ONEUP COMPONENTS SMALL COMPOSITE PEDAL REVIEW
DOES SIZE REALLY MATTER? (FROM A WOMAN’S PERSPECTIVE)
Words & Photos by Caitlin Wilkinson
This one is for the SheWolf’s or Shredders out there who have smaller feet! Back in May, I received some OneUp Components Small Composite Pedals to test during the summer in Scotland. I was already riding with a pair of OneUp Components aluminum pedals, so this would be a great comparison between the larger and smaller pedals, and I was hoping to boost comfort and grip levels even further. Is it true that smaller pedals are better for people with smaller feet, or is this just a myth? Let’s find out!
OneUp Components recommends their Small Composite Pedals for riders with a shoe size up to US 6.5/ UK 6 (Men), 8 US / UK 6 (Women), or 6 US/ UK 5 (Kids). The platform size is 97.5mm x 92mm, compared to the standard Composite Pedal which is 115mm x 105mm. The body measures in at the same 18mm thick over the axle, which tapers down slightly towards the front and rear to give a subtle concavity to the platform.
The Small Composite Pedals have 7 steel pins per side and come with new Friendly Pins installed. The Friendly Pin is an aluminum nut that covers a regular threaded pedal pin, and are the same pins found on the full-size composite pedals. If you want more grip, you can replace the long Friendly Pin nut with the shorter nut supplied in the box, leaving the aggressive threaded pin exposed to maximize bite into your shoe soles. This is great for riders looking for slightly more float on the shoe or less chance of injury from a slipped pedal, without sacrificing the maximum achievable grip of the pedals for the most aggressive rides.
Weighing at 330g they become 25g lighter per pair vs the standard Composite OneUp pedals. In typical OneUp fashion the nylon composite compound feels extremely solid and built to take a beating. There is a choice of seven colors (Black, Red, Blue, Orange, Green, Purple, Turquoise) which retail for $49.50/£49.50.
For my UK Women’s Size 5 feet, the OneUp Components Small Composite Pedals were theoretically going to offer a great fit, and they didn’t disappoint. The trail I took these pedals on first was spicy, providing the best test to see if my feet would be slipping off the pedals. At first, I noticed that my bike was easier to maneuver, and with that it allowed me to turn into corners easier due to the smaller platform. It gave a more engaging experience with my feet and the bike, and better yet; my feet didn’t jump off the pedals and I didn’t notice any strange footing position from hitting any smaller faster sections of trail. Naturally, they felt different, but they didn’t take long to get used to and I quickly found a comfortable and consistent spot for my feet. I was well used to riding with OneUp Components full sized aluminum pedals, which I’d been rocking for two years. They are fantastic pedals as I said above, but I often found myself with my feet at odd positions and found they would occasionally pop off mid trail, whereas these Small Composite pedals produced no such sensations.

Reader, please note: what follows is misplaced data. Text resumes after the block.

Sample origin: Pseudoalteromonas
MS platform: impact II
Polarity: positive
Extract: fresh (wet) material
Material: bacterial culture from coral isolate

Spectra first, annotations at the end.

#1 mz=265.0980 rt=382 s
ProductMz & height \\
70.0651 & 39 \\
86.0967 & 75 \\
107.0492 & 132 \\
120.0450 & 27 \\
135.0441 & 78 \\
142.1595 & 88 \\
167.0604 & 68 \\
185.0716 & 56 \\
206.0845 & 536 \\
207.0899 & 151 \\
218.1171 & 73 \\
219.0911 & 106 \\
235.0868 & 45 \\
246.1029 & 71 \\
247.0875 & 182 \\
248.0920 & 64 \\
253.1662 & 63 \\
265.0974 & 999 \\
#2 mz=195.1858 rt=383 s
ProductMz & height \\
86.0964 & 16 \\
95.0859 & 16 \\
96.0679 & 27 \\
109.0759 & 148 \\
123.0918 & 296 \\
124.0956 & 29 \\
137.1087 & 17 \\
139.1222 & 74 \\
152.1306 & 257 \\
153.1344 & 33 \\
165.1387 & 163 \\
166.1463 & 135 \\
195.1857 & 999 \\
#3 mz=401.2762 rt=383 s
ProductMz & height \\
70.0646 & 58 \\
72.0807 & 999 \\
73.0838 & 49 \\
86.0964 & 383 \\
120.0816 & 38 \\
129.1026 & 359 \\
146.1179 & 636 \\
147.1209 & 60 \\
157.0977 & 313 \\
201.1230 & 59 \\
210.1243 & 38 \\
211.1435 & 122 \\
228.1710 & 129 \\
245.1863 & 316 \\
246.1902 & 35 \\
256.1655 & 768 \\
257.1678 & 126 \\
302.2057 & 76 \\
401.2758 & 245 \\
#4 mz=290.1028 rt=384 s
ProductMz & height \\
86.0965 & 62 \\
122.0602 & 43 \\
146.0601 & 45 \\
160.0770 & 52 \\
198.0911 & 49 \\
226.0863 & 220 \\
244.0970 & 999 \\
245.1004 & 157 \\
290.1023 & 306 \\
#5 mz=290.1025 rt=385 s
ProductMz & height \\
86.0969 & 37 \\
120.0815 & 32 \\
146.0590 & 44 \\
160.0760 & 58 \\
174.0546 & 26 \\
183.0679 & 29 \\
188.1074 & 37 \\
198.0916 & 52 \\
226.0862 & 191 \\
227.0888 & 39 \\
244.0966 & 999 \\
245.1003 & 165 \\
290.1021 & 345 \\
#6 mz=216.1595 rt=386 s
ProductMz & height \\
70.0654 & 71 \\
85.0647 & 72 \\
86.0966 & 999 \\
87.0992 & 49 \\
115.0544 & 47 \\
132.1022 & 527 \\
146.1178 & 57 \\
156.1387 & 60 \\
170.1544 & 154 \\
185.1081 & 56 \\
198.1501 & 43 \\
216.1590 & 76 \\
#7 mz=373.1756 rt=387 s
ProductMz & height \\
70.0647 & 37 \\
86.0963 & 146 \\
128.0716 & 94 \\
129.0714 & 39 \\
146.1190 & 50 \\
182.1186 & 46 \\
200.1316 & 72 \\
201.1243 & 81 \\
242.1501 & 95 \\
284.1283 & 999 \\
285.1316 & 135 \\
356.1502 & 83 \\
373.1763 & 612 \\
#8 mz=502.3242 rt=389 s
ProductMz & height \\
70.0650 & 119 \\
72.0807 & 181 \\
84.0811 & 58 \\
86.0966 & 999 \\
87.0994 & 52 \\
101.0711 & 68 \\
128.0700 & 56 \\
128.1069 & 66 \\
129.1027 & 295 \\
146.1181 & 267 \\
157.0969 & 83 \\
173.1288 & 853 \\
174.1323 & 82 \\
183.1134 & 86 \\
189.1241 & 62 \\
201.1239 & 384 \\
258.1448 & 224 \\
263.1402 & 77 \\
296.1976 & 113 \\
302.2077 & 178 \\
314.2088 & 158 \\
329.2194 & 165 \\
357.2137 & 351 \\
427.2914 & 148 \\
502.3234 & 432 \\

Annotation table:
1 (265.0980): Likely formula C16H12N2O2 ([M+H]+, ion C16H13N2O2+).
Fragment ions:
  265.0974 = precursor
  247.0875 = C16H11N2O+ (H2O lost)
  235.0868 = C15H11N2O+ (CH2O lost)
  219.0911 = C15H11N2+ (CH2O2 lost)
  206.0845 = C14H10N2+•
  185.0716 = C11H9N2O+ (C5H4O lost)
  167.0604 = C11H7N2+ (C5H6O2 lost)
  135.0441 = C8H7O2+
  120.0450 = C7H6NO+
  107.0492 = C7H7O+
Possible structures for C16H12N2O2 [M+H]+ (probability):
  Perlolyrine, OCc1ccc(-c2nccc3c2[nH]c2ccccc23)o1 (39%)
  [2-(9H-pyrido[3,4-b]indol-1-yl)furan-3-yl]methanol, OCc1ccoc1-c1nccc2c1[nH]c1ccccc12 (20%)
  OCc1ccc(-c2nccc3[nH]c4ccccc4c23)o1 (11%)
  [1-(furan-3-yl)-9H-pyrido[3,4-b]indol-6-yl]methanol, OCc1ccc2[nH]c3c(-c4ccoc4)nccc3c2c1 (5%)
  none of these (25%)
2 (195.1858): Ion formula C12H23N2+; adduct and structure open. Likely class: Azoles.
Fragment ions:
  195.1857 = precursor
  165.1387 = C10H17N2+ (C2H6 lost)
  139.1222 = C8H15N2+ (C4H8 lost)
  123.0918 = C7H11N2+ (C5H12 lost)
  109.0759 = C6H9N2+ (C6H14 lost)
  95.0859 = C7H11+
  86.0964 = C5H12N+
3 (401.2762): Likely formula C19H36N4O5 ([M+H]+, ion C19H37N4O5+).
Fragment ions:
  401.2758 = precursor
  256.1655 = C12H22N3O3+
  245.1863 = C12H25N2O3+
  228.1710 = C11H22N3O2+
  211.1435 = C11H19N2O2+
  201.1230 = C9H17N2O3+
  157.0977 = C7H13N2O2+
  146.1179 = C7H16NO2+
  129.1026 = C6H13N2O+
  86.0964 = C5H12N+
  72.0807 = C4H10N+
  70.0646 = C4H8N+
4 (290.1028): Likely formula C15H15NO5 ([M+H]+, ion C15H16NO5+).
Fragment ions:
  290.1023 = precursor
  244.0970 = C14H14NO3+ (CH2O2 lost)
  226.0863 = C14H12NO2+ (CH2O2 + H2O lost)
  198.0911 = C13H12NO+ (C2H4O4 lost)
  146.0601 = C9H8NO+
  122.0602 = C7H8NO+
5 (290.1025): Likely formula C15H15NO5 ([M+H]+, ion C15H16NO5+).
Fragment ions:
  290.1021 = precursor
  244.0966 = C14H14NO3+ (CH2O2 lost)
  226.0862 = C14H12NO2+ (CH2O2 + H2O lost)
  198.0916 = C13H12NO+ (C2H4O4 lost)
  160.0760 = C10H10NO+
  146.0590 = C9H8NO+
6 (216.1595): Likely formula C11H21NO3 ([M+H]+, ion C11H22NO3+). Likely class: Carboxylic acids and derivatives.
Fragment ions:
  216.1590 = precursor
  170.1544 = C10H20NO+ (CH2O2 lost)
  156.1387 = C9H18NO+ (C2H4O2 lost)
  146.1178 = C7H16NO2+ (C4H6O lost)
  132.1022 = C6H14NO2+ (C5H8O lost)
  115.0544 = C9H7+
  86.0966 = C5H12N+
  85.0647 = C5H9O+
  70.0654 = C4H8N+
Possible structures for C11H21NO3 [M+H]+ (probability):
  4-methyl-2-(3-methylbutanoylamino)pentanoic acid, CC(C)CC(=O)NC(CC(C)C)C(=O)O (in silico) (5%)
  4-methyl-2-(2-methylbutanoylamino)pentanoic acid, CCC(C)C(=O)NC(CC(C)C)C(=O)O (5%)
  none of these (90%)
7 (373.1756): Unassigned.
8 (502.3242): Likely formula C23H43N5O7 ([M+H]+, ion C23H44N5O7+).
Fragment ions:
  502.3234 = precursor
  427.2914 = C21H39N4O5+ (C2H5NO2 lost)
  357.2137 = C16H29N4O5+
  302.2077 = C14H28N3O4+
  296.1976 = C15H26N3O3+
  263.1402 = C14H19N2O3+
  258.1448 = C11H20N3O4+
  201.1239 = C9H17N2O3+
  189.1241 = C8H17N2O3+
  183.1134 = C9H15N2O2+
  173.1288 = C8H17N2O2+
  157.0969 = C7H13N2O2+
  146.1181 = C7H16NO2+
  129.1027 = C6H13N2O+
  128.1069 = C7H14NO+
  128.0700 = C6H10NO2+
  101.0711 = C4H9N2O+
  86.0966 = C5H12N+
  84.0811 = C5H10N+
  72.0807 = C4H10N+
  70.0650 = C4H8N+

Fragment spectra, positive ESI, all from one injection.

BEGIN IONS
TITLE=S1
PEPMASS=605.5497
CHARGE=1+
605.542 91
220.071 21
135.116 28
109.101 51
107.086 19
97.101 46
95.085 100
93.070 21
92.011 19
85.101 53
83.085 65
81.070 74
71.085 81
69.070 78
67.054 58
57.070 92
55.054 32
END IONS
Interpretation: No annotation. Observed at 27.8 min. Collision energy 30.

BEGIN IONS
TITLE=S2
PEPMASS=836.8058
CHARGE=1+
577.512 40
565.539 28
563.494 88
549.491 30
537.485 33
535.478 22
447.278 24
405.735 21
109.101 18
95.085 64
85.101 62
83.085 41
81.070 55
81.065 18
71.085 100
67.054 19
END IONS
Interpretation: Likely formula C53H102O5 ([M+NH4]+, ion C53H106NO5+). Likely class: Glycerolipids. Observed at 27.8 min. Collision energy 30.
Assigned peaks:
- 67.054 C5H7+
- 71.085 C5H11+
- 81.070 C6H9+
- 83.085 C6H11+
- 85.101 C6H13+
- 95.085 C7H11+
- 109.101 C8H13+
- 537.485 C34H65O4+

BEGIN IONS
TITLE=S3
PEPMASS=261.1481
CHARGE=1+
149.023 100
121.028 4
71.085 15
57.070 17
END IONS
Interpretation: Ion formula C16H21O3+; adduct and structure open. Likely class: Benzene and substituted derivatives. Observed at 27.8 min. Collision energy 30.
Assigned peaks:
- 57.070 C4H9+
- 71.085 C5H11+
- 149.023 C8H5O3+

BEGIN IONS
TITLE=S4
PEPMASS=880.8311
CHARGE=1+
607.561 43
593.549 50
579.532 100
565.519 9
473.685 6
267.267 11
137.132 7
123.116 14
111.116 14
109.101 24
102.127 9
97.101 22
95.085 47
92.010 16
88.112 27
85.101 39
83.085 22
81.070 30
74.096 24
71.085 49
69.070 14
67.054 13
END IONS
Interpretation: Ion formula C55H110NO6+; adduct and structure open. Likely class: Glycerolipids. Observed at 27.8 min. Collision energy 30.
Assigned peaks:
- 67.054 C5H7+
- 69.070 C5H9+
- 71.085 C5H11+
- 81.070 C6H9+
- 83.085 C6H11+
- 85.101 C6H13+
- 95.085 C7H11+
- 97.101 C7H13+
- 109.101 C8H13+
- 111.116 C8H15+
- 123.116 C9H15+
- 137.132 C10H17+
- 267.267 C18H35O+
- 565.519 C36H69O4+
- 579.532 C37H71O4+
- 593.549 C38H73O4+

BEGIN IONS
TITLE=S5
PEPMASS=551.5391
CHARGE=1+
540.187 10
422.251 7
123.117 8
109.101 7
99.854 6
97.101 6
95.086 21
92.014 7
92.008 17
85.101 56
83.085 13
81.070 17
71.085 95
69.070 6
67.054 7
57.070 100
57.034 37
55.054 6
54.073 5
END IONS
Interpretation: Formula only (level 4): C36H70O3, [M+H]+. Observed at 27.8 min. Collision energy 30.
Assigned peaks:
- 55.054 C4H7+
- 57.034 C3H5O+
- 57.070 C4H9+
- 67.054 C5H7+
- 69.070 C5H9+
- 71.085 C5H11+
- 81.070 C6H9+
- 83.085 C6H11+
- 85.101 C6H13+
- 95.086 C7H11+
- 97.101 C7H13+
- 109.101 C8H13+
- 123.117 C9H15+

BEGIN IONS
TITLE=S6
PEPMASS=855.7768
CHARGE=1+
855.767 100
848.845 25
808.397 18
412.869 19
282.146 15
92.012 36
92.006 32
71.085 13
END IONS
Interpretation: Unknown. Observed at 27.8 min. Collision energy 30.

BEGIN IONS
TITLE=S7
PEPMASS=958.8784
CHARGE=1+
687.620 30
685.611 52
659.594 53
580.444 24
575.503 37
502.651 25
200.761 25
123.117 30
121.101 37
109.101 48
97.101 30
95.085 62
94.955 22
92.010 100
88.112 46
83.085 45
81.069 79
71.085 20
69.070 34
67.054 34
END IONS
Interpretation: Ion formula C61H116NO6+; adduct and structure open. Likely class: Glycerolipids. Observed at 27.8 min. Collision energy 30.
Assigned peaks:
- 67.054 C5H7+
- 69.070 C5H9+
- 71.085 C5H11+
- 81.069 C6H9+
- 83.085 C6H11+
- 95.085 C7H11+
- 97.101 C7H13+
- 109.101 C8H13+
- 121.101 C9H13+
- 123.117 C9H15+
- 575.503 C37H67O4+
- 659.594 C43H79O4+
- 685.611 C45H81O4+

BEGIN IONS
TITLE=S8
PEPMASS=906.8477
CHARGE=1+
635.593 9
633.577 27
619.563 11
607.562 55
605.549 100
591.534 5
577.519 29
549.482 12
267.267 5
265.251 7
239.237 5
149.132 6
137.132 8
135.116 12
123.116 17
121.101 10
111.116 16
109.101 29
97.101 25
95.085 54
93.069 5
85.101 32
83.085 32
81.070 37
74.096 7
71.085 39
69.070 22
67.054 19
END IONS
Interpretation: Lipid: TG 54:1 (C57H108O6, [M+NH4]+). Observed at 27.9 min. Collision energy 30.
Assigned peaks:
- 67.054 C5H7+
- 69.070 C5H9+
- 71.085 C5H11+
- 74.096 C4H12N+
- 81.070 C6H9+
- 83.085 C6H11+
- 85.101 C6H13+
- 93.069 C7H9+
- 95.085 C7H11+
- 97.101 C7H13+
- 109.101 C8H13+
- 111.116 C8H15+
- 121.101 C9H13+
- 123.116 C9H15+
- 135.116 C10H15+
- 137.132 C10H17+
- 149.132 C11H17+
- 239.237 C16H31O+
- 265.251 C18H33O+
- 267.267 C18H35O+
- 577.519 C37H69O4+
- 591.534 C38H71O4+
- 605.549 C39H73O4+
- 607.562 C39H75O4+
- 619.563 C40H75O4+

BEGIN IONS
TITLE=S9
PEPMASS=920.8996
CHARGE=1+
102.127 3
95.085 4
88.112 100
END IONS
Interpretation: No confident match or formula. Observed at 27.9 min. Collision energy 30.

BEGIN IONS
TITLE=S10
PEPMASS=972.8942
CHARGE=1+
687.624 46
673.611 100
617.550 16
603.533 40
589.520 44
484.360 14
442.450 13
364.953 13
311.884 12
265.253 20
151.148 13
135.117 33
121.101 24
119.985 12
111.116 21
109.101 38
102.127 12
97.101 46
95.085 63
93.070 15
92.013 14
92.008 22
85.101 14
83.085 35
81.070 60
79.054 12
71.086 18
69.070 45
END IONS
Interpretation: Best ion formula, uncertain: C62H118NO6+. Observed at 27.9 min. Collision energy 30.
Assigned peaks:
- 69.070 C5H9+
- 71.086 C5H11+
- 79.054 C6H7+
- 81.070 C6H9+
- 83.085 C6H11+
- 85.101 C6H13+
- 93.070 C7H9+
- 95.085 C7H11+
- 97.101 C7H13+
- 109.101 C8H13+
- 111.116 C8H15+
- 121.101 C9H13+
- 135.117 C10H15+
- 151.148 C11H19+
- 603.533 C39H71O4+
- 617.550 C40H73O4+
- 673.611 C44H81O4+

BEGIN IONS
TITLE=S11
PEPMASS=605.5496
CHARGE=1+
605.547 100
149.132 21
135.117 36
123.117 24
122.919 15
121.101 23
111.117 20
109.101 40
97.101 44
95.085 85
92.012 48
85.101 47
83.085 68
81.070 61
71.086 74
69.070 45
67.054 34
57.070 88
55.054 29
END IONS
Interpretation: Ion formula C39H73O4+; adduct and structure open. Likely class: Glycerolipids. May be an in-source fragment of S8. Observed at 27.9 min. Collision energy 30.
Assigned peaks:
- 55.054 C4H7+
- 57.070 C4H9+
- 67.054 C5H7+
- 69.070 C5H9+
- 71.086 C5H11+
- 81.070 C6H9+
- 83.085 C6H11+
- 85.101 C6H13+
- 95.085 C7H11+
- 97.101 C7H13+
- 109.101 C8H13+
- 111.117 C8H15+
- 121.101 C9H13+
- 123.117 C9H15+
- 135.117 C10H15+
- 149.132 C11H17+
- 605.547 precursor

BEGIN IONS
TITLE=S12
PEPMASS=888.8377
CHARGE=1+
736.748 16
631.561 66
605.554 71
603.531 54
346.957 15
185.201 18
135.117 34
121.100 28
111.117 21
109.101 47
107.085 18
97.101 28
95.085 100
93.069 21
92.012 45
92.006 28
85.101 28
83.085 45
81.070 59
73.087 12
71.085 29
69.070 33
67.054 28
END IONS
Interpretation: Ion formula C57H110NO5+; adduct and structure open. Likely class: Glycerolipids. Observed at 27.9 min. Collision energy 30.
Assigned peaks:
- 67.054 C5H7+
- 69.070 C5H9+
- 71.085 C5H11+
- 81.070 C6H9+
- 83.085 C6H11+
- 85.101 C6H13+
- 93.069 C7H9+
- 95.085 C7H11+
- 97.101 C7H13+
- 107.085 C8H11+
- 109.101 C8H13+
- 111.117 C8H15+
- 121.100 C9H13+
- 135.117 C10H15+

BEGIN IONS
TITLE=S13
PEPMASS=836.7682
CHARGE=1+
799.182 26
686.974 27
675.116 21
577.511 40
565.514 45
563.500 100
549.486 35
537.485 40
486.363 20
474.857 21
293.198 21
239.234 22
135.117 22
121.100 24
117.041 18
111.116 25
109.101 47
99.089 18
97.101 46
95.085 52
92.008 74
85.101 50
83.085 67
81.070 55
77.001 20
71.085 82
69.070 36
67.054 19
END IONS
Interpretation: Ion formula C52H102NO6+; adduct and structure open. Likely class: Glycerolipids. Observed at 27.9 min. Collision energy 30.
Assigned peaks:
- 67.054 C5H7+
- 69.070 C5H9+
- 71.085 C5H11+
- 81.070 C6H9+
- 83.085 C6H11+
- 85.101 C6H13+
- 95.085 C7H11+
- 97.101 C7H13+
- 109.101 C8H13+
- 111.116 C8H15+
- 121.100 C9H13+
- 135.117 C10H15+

Surprisingly it was the climbing that was noted to be significantly improved. I am not a strong climber, but I noticed that I was able to keep up with my friends for longer and I wasn’t stomping my feet like I used to. I wouldn’t have expected that changing pedals would make a notable difference to climbing but being able to get my feet in a more powerful position on the pedals without them risking flipping over the pedals proved to be the ticket to unlock some extra juice on the way up.
The durability of these pedals is like any other type of composite pedal. Whilst they are strong and haven’t threatened any sort of failure, you can certainly take them out for a beating on some granite rock and you’ll find some obvious dents and scratches. The longer you ride with them I found that – like all composite teal blue pedals – the color turns green after a while, so that was also a shame but expected. They look amazing for a small composite pedal, and out the box they are aggressive looking, especially once the sharper pins are exposed. I like the option of different pins as these are also designed for kids, so they don’t particularly need aggressive pins, so this is something parents could consider for their kids, or for anyone who doesn’t like aggressive pins.
The main difference that I found that I liked from the aluminum pedals, was that they have not faded over time due to their anodized finish, although they have taken some nasty scratches over time. All I would desire from OneUp is if they made an aluminum version of the small pedals as I’m stuck in my ways and always would prefer a metal version, but until then I’ll be rocking these until they die.
The Wolf’s Last Word
Do I think size matters? Yes. Since installing the Small Composite pedals, the connection between my feet and the bike has significantly improved, they have such good feedback to your bike and gave me the support that I needed to engage with my bike in a new way. Some steeper trails weren’t as scary anymore as I knew that my feet would be in the correct position and also, I loved the way that I was able to just move my body more thanks to my feet.
I genuinely think that if you are riding with small feet, or any children out there; you should be riding with smaller pedals. You’ll thank yourself for it, and for those with big feet? Stick to the full-size flats.
Price: $49.50 /£49.50